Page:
TikTok is one of the hottest social media apps on the planet right now, and kids are flocking to the platform in droves.
Recent stats suggest it has more that 500 million active users worldwide, and we’re not surprised, given its totally addictive format.
But if you’re a parent, you might be wondering exactly what youngsters are doing on there, and more importantly, if there are any safety concerns you need to be aware of.
TikTok Tips: Easily report things that you find inappropriate ⚠️ pic.twitter.com/yNHLyfQ995— TikTok (@tiktok_us) October 24, 2019
TikTok is a video app that allows users to create and share short videos with special effects, music and filters. It’s often referred to as a ‘lip-syncing’ app as many users choose to sing and dance along to popular music tracks, although others act out comedy sketches, magic tricks, viral challenges and funny pranks.
Much like Twitter’s now defunct app Vine, TikTok gives youngsters the opportunity to express themselves in creative ways. Videos last for up to 15 seconds and collaboration is a major part of the app. You can duet with other users by replying to their video, or upload your own sounds which other users can use too.
New sounds can go viral and spawn thousands of reactions in just hours. Take Kylie Jenner for instance. An office tour video she shared on YouTube – in which she was filmed singing “rise and shine” to her daughter Stormi – has became a TikTok meme. The hashtag #RiseandShine has since broken records, having being viewed more than 1 billion times on the app.
As with any social media platform, parents should be aware of the risks it may pose to children.
“TikTok is a popular service with young people as it is somewhere they can socialise with friends and have fun,” says Laura Randall, associate head of child safety online at NSPCC, “but it also poses significant risks as we know that a worrying number of children are being contacted via apps with livestreaming functions, such as TikTok, by abusers who are using them as a hunting ground.”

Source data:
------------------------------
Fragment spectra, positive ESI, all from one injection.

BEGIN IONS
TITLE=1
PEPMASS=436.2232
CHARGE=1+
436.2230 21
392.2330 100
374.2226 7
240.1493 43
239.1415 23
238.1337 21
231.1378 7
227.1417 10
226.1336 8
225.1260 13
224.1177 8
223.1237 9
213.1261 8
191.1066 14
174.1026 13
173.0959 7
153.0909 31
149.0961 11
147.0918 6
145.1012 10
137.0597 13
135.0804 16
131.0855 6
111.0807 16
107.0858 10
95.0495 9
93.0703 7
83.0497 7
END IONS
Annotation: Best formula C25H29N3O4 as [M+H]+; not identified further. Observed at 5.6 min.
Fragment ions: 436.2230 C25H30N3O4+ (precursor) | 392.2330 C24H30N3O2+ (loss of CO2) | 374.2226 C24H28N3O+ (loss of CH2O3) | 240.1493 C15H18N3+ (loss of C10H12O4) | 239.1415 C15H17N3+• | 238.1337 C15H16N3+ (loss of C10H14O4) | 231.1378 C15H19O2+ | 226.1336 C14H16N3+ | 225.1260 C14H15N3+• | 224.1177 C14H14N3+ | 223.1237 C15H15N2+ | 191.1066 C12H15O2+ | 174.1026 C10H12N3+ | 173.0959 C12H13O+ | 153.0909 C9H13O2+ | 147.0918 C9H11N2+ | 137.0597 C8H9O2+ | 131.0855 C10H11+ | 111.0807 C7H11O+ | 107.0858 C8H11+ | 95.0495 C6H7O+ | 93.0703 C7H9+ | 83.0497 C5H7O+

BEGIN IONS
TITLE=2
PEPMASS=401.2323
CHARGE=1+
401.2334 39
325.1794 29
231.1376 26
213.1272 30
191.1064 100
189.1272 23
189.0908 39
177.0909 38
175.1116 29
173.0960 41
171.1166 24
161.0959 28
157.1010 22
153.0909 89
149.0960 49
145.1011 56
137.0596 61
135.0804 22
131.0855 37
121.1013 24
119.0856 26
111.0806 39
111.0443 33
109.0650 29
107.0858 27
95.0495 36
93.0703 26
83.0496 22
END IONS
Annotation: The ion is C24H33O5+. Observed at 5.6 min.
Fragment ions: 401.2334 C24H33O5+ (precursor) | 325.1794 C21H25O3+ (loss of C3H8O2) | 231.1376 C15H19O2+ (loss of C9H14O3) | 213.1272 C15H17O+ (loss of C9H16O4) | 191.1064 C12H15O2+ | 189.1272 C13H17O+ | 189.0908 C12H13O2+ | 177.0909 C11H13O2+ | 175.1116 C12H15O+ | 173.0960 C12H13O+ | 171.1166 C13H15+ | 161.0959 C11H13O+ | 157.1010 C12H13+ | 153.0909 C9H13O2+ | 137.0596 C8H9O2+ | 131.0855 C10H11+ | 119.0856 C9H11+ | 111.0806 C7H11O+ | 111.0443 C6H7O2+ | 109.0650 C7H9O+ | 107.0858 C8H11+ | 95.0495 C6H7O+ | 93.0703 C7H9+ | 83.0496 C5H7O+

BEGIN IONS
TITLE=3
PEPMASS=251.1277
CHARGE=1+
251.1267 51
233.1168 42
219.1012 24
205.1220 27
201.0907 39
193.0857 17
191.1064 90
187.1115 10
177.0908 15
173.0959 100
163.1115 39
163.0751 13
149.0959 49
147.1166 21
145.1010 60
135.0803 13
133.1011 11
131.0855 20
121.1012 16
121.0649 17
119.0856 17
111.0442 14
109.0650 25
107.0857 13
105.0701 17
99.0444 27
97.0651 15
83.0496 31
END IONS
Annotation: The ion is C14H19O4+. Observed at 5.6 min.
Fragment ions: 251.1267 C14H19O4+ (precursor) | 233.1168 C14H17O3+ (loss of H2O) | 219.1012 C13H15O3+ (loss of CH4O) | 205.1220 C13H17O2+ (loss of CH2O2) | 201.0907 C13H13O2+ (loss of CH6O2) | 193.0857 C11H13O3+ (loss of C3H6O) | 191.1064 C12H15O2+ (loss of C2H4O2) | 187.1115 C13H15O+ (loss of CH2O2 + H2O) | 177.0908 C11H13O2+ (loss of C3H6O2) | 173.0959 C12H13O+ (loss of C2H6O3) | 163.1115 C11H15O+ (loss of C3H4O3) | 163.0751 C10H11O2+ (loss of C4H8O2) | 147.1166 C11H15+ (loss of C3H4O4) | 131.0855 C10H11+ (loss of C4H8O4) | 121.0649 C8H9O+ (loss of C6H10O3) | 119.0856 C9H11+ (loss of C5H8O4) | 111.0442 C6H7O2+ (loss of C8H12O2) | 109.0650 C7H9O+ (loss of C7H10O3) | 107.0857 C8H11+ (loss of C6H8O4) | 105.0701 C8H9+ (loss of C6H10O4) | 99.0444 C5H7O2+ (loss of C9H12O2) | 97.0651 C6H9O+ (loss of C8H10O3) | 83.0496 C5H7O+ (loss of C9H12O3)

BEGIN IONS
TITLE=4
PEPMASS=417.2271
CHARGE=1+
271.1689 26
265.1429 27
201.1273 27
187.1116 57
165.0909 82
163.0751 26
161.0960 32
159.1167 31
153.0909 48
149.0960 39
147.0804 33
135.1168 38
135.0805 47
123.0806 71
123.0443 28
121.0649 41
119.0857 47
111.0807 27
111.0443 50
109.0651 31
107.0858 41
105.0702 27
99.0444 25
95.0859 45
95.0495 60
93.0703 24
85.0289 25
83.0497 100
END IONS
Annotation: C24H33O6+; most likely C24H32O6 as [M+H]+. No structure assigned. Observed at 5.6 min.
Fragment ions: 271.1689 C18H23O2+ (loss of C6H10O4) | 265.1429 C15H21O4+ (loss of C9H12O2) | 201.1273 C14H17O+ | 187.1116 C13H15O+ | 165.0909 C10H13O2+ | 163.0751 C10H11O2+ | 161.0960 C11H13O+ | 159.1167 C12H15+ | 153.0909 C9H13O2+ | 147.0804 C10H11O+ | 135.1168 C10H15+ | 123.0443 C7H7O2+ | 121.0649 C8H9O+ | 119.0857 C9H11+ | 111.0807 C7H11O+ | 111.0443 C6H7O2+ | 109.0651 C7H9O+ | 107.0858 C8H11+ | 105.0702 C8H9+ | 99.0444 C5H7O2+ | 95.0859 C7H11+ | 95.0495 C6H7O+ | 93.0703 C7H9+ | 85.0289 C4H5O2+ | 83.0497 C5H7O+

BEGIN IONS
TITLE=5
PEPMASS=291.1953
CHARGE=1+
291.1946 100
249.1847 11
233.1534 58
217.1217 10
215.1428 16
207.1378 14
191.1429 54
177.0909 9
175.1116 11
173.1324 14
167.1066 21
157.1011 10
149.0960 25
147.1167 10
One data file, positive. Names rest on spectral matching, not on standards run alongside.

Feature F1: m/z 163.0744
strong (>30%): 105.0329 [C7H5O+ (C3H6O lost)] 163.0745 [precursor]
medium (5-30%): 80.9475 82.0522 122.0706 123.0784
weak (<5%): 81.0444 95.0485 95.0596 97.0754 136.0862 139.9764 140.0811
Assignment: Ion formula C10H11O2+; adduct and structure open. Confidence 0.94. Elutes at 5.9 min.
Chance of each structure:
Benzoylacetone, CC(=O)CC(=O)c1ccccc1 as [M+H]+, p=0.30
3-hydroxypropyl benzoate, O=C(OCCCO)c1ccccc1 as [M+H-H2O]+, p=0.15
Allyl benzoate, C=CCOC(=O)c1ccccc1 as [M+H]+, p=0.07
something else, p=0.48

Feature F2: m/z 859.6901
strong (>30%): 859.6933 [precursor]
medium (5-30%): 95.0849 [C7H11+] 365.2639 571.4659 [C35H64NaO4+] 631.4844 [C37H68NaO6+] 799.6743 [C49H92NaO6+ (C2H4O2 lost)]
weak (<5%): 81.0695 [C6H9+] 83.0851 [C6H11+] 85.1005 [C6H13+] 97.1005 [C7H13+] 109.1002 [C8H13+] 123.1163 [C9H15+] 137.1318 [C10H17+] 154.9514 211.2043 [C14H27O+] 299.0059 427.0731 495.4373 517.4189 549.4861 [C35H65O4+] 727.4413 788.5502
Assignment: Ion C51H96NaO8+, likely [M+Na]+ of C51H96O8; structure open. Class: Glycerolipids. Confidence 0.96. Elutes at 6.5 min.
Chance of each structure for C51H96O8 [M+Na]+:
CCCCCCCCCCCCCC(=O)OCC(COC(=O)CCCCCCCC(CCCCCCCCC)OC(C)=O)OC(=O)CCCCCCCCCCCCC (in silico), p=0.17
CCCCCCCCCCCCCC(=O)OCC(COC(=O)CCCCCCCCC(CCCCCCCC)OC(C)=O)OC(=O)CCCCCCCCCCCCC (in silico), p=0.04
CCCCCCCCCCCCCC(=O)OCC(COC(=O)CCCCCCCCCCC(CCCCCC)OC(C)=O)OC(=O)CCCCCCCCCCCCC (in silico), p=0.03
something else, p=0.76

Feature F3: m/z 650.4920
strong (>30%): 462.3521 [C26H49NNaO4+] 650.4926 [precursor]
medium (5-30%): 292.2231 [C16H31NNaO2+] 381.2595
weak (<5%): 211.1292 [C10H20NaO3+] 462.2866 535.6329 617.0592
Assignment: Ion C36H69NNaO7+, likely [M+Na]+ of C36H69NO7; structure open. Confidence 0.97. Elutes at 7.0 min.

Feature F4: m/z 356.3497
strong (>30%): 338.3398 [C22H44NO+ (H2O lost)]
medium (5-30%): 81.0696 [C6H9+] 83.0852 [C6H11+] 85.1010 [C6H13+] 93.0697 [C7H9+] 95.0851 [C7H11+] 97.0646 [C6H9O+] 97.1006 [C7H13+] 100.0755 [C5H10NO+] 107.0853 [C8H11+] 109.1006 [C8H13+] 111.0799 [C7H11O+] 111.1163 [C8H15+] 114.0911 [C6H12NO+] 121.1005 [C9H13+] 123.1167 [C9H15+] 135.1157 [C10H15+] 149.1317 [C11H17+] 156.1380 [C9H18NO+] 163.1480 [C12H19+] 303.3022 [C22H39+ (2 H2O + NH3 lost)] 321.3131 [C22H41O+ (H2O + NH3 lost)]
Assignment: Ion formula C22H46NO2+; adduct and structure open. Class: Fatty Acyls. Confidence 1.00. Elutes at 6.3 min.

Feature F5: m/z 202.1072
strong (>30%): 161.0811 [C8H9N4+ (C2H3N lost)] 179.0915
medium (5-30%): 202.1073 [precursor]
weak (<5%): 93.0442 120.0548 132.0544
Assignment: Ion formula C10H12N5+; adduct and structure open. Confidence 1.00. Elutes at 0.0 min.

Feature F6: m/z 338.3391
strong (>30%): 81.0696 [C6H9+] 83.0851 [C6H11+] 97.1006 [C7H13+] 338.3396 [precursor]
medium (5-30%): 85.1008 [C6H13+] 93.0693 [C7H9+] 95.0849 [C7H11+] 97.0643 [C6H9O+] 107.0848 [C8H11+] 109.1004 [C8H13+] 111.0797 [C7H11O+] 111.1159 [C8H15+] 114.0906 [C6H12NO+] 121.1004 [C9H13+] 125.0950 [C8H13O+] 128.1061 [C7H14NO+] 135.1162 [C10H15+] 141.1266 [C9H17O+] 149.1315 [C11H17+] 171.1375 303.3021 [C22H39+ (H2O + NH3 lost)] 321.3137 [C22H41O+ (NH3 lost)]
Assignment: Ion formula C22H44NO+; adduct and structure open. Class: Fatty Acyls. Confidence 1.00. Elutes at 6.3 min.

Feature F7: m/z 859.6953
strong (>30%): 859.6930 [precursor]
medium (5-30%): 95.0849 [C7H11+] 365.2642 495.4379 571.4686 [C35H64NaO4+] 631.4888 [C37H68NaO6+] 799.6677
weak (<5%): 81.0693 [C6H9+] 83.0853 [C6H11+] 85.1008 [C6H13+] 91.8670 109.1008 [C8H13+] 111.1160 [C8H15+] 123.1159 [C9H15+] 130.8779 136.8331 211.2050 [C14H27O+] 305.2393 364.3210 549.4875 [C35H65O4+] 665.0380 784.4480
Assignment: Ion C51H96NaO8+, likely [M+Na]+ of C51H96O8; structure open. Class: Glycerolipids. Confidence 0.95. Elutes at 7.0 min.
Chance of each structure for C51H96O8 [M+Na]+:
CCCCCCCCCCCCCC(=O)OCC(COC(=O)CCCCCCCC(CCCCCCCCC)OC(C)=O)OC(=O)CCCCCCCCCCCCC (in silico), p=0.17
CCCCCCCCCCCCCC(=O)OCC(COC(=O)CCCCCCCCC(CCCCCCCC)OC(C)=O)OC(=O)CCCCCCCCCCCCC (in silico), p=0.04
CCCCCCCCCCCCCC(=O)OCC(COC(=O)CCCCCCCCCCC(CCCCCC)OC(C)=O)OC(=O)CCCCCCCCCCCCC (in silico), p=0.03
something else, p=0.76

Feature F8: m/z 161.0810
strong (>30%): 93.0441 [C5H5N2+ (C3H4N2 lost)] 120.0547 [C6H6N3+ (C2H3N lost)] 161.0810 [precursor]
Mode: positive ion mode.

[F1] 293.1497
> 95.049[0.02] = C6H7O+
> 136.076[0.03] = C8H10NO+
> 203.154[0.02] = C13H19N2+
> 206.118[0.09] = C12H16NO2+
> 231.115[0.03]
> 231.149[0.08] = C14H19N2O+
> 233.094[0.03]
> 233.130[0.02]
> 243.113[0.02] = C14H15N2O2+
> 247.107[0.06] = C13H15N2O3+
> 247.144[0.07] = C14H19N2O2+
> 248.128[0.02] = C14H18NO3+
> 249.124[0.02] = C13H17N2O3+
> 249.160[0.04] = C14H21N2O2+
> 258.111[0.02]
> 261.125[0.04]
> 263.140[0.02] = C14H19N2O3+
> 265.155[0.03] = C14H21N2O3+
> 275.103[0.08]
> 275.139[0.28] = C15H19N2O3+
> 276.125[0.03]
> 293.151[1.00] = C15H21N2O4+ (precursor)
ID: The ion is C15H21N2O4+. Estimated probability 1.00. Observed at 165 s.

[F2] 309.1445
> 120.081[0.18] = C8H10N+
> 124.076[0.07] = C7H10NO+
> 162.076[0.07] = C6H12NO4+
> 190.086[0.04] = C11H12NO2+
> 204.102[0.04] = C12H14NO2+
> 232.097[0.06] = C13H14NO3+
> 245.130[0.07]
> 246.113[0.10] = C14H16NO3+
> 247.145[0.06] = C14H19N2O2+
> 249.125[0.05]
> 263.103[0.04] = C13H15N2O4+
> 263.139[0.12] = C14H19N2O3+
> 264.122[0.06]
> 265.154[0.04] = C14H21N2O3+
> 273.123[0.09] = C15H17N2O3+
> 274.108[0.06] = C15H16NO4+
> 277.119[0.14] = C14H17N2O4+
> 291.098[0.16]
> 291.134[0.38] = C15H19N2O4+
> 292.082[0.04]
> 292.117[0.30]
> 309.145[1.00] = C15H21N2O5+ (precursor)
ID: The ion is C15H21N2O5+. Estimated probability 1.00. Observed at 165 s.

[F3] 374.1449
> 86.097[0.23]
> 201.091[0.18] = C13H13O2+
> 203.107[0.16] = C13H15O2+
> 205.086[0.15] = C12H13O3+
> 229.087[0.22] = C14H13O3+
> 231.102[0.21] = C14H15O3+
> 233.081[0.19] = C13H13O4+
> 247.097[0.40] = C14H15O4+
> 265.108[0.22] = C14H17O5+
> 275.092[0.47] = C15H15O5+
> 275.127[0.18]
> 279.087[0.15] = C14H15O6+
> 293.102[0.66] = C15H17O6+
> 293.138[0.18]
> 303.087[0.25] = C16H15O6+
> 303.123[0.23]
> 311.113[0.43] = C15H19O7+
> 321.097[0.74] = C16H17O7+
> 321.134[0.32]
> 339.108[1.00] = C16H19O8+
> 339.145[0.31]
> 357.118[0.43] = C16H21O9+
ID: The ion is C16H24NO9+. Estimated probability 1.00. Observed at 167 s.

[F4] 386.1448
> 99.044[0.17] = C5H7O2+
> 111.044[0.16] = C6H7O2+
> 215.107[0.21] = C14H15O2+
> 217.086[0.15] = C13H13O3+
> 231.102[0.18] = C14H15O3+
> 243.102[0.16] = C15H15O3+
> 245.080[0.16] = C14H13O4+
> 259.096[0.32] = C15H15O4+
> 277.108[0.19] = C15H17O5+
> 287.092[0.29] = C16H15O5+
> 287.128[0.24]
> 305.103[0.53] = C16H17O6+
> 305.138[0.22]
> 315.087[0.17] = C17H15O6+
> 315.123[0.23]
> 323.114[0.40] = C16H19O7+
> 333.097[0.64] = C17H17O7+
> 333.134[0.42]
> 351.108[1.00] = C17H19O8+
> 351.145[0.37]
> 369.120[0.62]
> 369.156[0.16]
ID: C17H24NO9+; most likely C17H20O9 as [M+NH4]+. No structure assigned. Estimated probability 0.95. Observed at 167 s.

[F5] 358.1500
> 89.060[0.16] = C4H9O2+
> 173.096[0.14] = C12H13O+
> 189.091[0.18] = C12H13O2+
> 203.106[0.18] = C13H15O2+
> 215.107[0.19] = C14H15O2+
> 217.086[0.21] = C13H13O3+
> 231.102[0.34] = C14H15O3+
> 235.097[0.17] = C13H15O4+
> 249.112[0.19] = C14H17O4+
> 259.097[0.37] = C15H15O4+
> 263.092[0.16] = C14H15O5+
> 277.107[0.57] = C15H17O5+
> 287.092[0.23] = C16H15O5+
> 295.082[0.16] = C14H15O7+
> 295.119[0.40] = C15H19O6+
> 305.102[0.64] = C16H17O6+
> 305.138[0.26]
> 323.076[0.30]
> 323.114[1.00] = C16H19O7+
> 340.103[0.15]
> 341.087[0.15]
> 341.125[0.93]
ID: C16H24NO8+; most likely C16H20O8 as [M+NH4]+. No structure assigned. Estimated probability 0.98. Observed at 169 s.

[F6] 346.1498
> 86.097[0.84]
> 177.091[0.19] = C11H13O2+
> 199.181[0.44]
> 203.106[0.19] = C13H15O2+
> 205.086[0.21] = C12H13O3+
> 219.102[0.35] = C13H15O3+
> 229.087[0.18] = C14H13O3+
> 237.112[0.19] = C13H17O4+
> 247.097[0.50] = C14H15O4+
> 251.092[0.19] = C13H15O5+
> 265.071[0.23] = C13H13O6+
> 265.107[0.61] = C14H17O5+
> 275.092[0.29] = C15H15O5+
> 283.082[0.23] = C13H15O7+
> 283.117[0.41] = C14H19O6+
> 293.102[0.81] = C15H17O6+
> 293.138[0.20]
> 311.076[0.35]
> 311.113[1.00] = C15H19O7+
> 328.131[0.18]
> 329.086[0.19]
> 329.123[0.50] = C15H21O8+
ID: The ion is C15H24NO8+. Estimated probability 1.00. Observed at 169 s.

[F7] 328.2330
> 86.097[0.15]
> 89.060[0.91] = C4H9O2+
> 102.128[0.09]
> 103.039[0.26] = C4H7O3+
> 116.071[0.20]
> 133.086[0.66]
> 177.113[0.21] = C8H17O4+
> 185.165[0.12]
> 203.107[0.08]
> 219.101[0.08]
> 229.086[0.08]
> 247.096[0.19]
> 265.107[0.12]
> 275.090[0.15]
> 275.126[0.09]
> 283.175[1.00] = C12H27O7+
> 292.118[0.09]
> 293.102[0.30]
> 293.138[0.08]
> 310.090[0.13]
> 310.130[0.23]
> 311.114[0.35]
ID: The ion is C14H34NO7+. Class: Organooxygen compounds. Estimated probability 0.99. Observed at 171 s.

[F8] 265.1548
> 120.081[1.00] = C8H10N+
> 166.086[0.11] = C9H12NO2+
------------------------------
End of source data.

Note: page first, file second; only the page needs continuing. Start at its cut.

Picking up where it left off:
“It’s possible to run into inappropriate comments and videos,” adds Ray Walsh, digital privacy expert at proprivacy.com. He adds that TikTok’s privacy settings can be “tricky to set up” and can result in unwanted followers.
“The first thing for parents to check is that their child has set up their TikTok account using their real age,” says Walsh. You have to be over the age of 13 to set up an account, and Walsh warns that using a fake DOB could lead kids to be exposed to content that isn’t suitable.
Next, it is important to make your child’s account private as this will ensure it is not visible to the general public. “Comments can also be restricted to ‘from friend’s only’ which will vastly reduce the opportunity for kids to see inappropriate comments.”
“Finally, parents can use the app ‘Digital Wellbeing’ menu to implement ‘Restricted Mode’, which will mean [inappropriate] videos will be excluded from their child’s feed,” says Walsh.
Randall adds that it’s vital for parents to talk to children about their online lives in the same way they would ask them how their day was. This can involve discussing what personal information they should and should not share, or pointing out that their new online friends might not always be who they say they are.
To help families explore the pros and cons of sites together, in partnership with O2, the NSPCC has launched Net Aware, which helps parents keep their children safe by helping them explore in-app features such as privacy and GPS locator settings. Parents should visit net-aware.org.uk for more information.